A video that is both instructional and fun. The article text concludes by saying "Don Norman's seminal book on design, The Design of Everyday Things, ... (p)ublished 25 years ago, it remains just as relevant today. Doors shouldn't need instructions. When most people complain about something, nothing happens. But Norman is not most people -- he's a psychologist and cognitive scientist. So his writing about his complaints is so incredibly thorough that he changed the way design works. And the "human-centered design" revolution he sparked changed not only how designers work, but also how people in fields like public health work to make the world a better place. This is why Melinda Gates believes human-centered design is one change that could save the world. To find out what all this has to do with crappy doors, watch the video."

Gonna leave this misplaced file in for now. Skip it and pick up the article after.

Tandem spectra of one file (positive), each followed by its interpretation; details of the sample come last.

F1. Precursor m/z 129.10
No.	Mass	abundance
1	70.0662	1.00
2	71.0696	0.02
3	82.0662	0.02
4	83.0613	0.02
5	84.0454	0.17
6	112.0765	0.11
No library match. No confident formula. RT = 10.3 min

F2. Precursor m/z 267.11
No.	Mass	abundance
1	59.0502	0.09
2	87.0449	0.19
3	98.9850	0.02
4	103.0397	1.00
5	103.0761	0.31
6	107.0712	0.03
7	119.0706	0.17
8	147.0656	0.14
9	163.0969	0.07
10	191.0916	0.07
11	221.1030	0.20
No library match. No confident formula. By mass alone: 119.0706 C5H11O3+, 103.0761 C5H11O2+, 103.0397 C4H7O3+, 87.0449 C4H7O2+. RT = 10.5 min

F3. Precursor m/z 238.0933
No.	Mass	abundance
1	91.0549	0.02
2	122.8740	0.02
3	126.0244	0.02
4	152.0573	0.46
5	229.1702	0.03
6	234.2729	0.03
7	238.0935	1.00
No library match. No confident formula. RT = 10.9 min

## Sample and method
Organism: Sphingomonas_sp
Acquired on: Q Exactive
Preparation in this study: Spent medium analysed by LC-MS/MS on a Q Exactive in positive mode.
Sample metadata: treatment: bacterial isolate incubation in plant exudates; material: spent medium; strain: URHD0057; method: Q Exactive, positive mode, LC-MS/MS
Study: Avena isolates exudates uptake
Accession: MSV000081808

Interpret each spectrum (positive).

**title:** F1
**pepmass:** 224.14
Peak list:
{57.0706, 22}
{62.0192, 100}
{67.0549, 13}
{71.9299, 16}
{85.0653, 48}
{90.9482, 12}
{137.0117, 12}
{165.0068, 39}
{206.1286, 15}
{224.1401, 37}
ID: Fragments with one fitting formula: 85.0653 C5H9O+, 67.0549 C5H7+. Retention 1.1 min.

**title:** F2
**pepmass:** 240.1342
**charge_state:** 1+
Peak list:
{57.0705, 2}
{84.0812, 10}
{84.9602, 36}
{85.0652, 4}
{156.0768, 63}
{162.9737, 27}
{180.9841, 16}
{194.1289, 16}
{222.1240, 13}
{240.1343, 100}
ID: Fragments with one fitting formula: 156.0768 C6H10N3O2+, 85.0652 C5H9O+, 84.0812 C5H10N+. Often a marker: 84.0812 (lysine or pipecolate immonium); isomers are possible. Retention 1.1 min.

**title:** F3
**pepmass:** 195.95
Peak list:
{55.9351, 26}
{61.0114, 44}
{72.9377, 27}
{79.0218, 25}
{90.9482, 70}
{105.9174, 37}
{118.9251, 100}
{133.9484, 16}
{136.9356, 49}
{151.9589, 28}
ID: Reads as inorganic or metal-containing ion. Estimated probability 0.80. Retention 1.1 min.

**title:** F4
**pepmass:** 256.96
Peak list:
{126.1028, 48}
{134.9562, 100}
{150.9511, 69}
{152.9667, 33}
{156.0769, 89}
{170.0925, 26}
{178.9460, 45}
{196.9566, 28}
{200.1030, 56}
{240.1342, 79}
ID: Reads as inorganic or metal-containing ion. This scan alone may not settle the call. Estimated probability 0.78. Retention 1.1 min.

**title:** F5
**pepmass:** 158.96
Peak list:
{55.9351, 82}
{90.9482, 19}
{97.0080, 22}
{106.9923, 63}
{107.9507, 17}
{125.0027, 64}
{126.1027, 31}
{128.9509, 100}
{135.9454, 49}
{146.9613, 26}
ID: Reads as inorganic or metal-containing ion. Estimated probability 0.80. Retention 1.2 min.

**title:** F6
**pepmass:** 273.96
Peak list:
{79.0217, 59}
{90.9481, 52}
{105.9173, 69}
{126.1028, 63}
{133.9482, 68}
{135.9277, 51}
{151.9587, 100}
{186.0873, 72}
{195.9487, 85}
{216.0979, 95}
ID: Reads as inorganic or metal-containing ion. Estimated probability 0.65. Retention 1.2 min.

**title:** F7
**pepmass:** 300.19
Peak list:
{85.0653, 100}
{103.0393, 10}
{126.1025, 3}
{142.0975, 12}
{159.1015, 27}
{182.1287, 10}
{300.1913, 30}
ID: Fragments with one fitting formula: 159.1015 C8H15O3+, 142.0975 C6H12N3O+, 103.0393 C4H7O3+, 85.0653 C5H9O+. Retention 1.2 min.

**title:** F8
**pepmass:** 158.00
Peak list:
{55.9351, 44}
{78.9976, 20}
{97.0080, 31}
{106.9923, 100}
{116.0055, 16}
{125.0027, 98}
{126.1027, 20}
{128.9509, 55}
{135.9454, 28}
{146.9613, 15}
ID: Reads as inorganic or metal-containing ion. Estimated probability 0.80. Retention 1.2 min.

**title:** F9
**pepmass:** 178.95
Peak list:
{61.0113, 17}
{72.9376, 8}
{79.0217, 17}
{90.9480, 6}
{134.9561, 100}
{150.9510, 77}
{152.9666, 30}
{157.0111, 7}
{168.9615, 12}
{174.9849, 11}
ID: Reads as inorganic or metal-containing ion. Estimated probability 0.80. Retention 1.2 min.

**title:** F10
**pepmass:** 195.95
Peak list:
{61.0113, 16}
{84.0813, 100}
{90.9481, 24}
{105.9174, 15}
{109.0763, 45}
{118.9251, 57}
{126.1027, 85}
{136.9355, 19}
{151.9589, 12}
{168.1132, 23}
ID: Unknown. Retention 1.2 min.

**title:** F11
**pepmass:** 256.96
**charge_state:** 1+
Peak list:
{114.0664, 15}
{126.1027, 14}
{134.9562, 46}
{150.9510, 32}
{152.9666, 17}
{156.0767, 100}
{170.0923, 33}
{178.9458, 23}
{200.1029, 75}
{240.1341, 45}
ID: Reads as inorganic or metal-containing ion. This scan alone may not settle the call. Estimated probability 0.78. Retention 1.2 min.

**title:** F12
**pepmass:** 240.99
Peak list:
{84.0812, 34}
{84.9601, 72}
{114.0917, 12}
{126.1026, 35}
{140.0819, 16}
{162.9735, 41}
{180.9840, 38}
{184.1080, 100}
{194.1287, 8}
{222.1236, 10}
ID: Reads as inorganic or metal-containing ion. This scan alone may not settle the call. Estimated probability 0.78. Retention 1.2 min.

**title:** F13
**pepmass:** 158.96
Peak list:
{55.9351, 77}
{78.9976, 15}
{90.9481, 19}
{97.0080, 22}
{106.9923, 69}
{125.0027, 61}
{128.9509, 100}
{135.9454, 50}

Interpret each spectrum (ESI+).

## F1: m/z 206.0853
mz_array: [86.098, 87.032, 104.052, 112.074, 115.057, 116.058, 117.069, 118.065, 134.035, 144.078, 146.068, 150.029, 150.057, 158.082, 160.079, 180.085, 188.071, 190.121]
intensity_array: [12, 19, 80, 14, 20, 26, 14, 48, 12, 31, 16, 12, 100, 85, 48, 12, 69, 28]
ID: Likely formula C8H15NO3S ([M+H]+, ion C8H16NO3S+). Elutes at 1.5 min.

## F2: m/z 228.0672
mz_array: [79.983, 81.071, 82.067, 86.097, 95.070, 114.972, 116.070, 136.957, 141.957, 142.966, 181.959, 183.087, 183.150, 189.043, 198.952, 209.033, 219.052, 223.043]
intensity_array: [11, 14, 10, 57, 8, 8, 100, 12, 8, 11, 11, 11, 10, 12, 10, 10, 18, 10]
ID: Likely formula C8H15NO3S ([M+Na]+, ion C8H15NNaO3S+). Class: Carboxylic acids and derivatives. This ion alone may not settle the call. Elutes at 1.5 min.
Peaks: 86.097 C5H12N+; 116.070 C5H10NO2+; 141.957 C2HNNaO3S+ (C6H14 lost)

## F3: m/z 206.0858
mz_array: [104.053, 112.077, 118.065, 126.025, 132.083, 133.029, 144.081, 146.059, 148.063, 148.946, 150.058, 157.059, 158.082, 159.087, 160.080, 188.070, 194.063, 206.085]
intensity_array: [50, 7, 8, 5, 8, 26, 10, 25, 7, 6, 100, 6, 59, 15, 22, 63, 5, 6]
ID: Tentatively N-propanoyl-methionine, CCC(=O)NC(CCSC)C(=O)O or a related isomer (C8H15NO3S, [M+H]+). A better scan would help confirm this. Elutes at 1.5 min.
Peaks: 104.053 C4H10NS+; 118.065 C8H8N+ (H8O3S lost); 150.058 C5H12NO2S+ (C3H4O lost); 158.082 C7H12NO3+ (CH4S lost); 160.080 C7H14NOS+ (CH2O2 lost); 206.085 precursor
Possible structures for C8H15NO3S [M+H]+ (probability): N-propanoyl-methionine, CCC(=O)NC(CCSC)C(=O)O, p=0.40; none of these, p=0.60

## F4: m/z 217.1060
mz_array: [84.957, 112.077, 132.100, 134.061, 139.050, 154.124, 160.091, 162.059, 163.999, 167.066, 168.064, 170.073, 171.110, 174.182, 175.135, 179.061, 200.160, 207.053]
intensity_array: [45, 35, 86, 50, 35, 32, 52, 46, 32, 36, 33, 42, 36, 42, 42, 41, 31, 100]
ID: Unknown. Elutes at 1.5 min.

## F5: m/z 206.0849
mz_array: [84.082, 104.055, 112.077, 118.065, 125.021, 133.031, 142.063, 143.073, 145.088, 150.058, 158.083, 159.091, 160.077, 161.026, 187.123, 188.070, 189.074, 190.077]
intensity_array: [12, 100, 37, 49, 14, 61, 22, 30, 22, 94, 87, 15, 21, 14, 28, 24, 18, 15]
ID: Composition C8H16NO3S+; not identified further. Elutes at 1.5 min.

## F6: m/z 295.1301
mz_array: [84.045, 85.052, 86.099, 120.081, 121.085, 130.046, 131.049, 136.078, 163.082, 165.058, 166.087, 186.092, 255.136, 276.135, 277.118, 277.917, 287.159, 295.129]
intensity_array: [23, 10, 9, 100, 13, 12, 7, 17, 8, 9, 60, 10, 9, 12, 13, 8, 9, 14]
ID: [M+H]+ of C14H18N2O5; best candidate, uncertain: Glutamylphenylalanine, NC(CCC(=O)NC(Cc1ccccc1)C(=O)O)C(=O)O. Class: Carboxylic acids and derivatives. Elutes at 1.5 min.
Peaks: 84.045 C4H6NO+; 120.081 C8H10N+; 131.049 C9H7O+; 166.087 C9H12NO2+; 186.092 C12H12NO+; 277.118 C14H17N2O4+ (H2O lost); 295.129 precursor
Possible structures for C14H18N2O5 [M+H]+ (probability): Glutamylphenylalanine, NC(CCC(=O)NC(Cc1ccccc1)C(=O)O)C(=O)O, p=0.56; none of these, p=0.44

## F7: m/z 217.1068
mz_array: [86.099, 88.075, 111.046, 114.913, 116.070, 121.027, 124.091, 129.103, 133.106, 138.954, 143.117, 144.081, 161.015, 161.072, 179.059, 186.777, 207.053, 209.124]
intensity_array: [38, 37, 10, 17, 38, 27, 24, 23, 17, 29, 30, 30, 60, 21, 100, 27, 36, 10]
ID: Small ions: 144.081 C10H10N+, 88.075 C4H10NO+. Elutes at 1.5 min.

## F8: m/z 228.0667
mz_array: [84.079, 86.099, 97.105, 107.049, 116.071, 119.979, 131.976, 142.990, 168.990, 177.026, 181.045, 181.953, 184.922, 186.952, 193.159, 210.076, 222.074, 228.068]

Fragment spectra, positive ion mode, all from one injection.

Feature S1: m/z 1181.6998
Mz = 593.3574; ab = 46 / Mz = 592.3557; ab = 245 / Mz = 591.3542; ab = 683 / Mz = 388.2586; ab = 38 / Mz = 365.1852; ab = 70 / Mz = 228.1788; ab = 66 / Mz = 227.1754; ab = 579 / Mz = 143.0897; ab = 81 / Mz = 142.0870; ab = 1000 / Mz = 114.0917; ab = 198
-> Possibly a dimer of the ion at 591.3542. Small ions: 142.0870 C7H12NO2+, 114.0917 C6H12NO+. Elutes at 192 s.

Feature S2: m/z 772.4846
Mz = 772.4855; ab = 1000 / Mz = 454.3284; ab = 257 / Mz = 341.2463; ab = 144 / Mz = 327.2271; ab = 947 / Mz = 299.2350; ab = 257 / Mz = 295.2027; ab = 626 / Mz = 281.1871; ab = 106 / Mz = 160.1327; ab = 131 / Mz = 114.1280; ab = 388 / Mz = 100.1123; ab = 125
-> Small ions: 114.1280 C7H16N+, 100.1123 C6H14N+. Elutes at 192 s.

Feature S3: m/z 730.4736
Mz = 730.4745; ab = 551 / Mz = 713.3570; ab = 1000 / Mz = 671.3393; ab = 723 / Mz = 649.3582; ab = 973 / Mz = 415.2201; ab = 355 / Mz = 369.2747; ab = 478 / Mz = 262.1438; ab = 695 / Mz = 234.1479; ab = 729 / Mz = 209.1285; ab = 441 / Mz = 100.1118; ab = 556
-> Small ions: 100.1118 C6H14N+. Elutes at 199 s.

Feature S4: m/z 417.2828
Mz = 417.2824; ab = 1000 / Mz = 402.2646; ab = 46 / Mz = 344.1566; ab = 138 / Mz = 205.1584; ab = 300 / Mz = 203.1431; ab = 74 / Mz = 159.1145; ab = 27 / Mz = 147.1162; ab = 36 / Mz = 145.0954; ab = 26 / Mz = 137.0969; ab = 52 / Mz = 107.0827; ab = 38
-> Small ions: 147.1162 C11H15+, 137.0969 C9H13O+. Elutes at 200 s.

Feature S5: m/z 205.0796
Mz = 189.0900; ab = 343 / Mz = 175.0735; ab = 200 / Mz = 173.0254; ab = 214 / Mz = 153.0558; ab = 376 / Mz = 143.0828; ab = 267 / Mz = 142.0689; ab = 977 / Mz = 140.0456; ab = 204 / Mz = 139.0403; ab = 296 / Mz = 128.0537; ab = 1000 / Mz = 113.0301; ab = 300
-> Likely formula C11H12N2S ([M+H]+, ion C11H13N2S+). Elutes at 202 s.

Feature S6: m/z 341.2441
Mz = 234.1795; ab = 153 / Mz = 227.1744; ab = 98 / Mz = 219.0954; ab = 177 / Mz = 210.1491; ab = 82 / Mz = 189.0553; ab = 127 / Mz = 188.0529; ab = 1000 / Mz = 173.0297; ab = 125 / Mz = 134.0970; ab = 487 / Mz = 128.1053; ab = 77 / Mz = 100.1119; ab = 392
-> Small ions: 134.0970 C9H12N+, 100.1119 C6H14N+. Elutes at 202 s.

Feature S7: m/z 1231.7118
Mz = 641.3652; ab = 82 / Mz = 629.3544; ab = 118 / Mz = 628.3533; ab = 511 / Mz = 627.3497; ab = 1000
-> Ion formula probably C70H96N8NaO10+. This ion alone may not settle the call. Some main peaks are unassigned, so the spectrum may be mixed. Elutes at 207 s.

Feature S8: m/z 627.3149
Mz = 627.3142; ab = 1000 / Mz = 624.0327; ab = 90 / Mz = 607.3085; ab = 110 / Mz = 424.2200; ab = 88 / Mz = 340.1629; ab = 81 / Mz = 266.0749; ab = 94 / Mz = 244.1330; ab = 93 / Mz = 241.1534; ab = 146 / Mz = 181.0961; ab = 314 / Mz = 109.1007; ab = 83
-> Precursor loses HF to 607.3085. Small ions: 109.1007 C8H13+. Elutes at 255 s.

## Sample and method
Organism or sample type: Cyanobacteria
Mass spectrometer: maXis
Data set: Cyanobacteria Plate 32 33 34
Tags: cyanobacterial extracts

I feel like I’m caught in a whirlpool of “ Amusing Ourselves to Death ,” as author Neil Postman predicted 30 years ago . In the book, Postman contrasts two dystopian visions of the future. George Orwell’s 1984, where power is expressed directly through Big Brother, oppressively restricting people’s freedoms. And Aldous Huxley’s Brave New World, where power is expressed indirectly , by saturating people with so many delightful distractions that they can’t see their oppression. Where people “come to adore the technologies that would undo their capacities to think.”